Immunity Unlocked: Releasing The Healing Potential Of Sterol 117: The Plant Sterol Solution, by Jack Davidson and Alan Fergusson
It is hard to be fair to a book like this. If one has ever been a music journalist, for example, and has been in the position of viewing an electronic press kit, one understands the sort of situation that a reviewer is in when it comes to reviewing this kind of book. The authors want the credibility of writing a book, but are so entrenched in wanting to sell a product to people who can then promote the product to the general public that the end results comes off as some sort of unholy hybrid between a health and nutrition book on the one hand, with all the ambivalence that entails on the part of a cynical audience, and a press kit that is attempting to promote a particular solution. As a reader, one has to discount the claims of the authors from the hyperbolic tone that the authors use to make it appear as if this Sterol 117 is some sort of panacea for reducing the problems of inflammation in the body to a more reasonable level, and then to determine if this is indeed the sort of supplement that one should want to try for oneself.
The book as a whole is a bit more than 150 pages and is divided into three parts with various supplementary material. There is a foreword, acknowledgments, and a discussion from some doctor about the importance of plant sterols in a toxic world. After that the first four chapters serve as an introductory section that seeks to provoke the reader into a sense of negativity about the contemporary state of the environment (1), the supposed fragility of the body’s immune systems (2), stress and the mind/body connection (3), and what is in Sterol 117 (4). The next nine chapters look at research that attempts to show Sterol 117 as being useful in the treatment of allergies and asthma (5), chronic inflammation (6), colds and flu (7), diabetes mellitus and hyperglycemia (8), fibromyalgia and chronic fatigue (9), heart disease (10), prostate problems (11), psoriasis and eczema (12) and rheumatoid arthritis (13). After that the third part of the book looks at lifestyle issues such as diet (14), exercise and health (15), and the suggested use of Sterol 117 (16), after which the book ends with two appendices on a study abstract from the University of Guelf (i) in Canada and a research review (ii) of Sterol 117 and its advantages over statins when it comes to lowering inflammation.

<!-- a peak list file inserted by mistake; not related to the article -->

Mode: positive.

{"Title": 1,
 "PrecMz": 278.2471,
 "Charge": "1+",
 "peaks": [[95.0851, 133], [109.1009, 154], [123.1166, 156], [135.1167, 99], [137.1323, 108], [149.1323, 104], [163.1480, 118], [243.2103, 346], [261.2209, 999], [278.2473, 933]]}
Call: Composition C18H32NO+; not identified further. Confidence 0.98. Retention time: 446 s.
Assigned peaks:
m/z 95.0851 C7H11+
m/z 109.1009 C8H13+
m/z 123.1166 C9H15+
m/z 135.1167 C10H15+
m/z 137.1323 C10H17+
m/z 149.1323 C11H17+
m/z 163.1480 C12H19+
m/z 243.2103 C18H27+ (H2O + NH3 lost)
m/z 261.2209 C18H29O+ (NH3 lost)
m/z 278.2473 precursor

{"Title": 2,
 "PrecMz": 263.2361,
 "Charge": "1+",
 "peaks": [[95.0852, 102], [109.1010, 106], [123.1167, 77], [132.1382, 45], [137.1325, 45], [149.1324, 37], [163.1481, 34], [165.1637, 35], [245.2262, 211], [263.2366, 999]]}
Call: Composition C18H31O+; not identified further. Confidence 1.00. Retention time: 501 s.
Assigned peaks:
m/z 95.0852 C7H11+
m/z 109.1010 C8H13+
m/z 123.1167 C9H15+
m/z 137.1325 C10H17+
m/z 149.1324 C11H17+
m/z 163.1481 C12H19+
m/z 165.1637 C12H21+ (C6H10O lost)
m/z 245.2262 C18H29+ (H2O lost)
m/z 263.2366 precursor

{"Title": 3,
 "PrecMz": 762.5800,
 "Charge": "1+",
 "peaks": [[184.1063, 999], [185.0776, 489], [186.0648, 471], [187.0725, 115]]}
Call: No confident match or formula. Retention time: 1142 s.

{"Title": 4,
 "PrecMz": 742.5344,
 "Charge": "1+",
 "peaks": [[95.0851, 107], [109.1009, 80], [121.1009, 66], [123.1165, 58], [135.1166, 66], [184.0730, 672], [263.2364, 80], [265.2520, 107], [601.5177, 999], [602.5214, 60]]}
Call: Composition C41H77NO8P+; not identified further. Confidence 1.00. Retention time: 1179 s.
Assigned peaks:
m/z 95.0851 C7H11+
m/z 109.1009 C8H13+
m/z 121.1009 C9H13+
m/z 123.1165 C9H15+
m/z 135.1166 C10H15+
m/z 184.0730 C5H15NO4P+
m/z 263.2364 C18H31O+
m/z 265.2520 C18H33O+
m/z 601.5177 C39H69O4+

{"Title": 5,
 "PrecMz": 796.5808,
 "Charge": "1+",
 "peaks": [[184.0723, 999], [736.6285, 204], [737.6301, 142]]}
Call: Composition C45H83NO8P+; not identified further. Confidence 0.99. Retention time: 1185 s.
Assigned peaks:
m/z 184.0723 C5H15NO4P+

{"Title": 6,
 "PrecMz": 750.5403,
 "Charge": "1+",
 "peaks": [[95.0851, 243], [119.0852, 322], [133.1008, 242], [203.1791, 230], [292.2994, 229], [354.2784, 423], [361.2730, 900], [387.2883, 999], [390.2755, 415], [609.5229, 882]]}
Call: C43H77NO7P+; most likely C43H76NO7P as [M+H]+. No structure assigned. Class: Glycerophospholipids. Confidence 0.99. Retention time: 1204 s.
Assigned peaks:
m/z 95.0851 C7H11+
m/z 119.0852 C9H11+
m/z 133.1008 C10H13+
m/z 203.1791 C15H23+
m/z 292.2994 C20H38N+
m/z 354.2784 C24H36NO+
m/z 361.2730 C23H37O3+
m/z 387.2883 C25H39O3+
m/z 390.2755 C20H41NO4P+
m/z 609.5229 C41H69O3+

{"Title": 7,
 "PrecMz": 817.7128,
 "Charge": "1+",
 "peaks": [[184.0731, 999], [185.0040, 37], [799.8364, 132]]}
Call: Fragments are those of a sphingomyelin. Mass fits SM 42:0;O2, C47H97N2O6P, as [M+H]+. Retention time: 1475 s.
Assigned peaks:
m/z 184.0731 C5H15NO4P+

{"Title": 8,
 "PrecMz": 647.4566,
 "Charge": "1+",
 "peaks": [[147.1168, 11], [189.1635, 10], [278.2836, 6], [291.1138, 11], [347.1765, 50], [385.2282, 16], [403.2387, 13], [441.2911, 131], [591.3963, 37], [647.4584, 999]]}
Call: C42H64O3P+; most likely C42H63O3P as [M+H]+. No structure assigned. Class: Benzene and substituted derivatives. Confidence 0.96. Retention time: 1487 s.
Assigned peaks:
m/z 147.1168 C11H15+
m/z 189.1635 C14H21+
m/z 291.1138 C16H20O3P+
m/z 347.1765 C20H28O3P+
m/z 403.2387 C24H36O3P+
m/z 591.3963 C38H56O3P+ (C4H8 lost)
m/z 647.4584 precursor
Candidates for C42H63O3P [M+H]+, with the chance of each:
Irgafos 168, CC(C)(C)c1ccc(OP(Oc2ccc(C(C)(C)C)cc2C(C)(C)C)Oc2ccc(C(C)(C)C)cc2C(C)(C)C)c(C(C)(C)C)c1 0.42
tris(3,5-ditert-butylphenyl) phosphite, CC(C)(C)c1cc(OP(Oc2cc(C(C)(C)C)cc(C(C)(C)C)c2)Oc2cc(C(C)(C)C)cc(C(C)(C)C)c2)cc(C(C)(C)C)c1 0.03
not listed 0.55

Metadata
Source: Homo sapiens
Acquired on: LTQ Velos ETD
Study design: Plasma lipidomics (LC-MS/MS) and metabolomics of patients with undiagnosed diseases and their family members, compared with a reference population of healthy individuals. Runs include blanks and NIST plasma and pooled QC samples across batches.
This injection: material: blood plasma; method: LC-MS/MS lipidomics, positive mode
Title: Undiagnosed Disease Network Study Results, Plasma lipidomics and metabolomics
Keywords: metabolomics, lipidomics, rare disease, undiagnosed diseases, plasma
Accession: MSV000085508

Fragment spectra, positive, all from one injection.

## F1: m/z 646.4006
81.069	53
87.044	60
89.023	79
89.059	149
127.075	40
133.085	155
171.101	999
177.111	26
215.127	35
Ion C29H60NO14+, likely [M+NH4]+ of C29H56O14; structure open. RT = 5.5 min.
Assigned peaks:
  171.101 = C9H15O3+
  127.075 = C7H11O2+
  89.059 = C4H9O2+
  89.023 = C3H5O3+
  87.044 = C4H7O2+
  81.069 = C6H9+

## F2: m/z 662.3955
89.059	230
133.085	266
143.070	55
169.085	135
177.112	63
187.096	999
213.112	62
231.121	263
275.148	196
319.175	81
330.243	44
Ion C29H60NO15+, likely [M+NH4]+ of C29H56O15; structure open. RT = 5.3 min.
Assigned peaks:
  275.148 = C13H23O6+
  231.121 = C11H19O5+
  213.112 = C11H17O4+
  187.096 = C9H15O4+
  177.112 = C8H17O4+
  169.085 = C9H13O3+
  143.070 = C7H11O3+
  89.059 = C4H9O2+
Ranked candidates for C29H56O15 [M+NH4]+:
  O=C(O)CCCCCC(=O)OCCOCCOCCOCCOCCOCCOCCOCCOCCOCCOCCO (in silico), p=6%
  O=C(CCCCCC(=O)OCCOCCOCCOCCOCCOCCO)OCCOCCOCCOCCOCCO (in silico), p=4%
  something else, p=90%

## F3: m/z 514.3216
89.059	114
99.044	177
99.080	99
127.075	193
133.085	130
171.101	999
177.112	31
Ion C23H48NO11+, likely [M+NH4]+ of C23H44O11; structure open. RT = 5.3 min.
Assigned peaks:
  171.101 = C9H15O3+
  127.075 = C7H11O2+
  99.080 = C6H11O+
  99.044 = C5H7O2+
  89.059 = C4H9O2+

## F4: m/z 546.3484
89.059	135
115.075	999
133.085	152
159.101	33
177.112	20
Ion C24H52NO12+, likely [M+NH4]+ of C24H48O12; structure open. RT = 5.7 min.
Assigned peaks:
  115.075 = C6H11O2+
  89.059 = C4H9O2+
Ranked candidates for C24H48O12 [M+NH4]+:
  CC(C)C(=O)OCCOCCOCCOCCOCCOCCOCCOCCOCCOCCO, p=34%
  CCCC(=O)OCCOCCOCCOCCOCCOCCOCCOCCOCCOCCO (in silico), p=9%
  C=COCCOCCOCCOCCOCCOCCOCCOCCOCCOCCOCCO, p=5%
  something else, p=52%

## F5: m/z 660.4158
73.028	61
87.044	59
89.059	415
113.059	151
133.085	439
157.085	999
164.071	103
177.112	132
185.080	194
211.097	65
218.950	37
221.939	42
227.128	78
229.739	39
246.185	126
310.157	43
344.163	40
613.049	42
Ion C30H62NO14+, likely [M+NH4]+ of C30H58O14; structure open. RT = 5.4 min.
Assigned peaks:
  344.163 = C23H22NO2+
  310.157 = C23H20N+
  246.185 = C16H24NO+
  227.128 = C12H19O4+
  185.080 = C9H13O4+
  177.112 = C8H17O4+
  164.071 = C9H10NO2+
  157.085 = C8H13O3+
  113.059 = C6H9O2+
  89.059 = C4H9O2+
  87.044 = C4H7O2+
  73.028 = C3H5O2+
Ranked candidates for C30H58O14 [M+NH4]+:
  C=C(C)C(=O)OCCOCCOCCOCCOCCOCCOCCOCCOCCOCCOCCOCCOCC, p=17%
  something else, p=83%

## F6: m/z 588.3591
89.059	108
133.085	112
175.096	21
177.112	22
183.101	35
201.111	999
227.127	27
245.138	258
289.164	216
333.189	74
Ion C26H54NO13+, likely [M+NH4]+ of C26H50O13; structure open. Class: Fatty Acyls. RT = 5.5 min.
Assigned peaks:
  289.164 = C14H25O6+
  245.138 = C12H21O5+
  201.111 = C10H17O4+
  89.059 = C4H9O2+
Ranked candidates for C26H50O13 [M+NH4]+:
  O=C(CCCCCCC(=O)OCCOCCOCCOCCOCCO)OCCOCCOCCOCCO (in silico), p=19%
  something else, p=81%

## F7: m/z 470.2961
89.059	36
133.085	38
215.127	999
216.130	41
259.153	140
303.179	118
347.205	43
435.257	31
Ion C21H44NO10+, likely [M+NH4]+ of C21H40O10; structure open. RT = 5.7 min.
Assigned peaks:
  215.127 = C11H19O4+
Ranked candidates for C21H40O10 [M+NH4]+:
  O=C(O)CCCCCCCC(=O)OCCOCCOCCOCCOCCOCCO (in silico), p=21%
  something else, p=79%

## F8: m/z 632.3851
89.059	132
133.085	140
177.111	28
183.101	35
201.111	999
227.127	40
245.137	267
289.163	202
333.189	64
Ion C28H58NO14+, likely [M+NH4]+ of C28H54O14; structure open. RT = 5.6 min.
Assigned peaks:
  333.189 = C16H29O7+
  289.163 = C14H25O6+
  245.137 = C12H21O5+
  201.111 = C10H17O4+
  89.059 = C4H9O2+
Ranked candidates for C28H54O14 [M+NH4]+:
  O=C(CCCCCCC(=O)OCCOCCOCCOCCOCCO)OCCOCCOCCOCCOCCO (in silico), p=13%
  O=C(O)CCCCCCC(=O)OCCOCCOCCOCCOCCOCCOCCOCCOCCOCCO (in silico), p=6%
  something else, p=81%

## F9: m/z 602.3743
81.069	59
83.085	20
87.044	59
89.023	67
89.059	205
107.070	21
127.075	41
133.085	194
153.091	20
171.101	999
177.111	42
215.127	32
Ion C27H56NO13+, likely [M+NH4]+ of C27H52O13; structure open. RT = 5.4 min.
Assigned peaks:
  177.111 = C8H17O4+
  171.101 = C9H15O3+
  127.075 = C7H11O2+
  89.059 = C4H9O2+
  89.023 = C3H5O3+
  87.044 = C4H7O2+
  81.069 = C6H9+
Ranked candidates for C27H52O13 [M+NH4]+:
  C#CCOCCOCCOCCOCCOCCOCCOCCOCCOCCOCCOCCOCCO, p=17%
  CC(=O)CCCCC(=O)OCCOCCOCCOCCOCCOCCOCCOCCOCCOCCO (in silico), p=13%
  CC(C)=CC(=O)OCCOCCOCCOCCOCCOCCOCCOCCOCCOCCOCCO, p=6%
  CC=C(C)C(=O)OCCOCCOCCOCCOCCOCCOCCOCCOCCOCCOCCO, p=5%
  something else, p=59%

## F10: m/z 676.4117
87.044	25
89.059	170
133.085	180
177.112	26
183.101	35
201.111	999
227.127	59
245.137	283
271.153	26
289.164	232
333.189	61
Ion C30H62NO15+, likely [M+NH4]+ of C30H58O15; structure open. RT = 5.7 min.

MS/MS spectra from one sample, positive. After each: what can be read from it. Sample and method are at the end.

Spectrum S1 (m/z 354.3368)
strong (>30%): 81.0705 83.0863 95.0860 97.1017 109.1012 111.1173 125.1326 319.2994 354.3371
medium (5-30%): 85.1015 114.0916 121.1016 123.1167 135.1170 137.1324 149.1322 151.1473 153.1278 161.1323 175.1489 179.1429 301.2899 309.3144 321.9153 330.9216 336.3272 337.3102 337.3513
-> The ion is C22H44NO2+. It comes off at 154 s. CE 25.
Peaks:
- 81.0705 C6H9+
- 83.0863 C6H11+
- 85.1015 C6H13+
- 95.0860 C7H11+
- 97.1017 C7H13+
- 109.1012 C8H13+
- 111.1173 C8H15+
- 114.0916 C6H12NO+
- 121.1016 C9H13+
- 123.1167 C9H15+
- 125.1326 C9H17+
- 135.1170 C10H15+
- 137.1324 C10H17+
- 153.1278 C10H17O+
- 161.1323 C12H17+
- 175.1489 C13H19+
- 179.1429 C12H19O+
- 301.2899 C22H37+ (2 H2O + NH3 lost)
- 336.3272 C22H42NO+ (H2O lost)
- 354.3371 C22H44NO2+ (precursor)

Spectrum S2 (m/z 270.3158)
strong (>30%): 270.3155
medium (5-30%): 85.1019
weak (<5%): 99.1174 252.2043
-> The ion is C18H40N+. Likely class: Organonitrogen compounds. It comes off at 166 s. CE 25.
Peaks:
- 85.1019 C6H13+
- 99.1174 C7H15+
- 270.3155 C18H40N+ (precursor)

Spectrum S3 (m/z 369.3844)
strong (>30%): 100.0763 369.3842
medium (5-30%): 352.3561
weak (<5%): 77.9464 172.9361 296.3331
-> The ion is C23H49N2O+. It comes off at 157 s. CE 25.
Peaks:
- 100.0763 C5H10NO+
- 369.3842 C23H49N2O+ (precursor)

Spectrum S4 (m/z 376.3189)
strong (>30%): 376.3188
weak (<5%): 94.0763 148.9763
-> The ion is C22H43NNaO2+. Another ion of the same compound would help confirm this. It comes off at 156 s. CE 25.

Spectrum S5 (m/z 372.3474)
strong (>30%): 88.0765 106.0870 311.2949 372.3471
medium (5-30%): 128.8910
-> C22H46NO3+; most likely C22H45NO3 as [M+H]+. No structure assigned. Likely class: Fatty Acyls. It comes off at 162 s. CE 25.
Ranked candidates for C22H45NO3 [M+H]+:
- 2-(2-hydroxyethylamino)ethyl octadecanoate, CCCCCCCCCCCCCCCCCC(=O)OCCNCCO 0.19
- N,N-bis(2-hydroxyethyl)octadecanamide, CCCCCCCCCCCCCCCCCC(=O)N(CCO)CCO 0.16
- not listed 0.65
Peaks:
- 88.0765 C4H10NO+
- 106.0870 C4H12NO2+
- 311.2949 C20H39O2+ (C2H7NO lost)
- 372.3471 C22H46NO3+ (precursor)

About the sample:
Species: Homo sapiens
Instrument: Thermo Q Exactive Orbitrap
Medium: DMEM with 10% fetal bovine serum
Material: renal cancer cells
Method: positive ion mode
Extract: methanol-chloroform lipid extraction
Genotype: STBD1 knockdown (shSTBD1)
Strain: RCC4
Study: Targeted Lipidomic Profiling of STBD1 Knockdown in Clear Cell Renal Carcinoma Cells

When dealing with a book like this, the biggest hurdle to deal with is whether the claims of the authors can be believed. After having read this book I remain highly skeptical about that, not least because the authors sabotage their credibility in talking about health by promoting a patented and trademarked artificial supplement that, if based on natural plants that might be healthy (if eaten in large quantities), is itself as artificial as the sort of contemporary diets that the authors criticize. The authors’ discussions about how contemporary life has seemed to increase the problems of inflammatory response in many people does not jive with the fact that this particular supplement itself is an example of the same sort of contemporary tendencies to attempt to sidetrack the body’s natural defenses in dealing with material that comes from the outside world. The author’s attempts to denigrate taking medicine and the fact that this particular supplement uses the same sort of coating that medicines use in order to avoid being digested too early to have the maximum potency is more than a little bit hypocritical. Nevertheless, the use of plants to lower inflammation is itself something that is well worth considering, and as someone who struggles with various problems related to inflammation (namely gout), what the authors have to say is of at least some personal interest, even if they cannot entirely be believed at face value.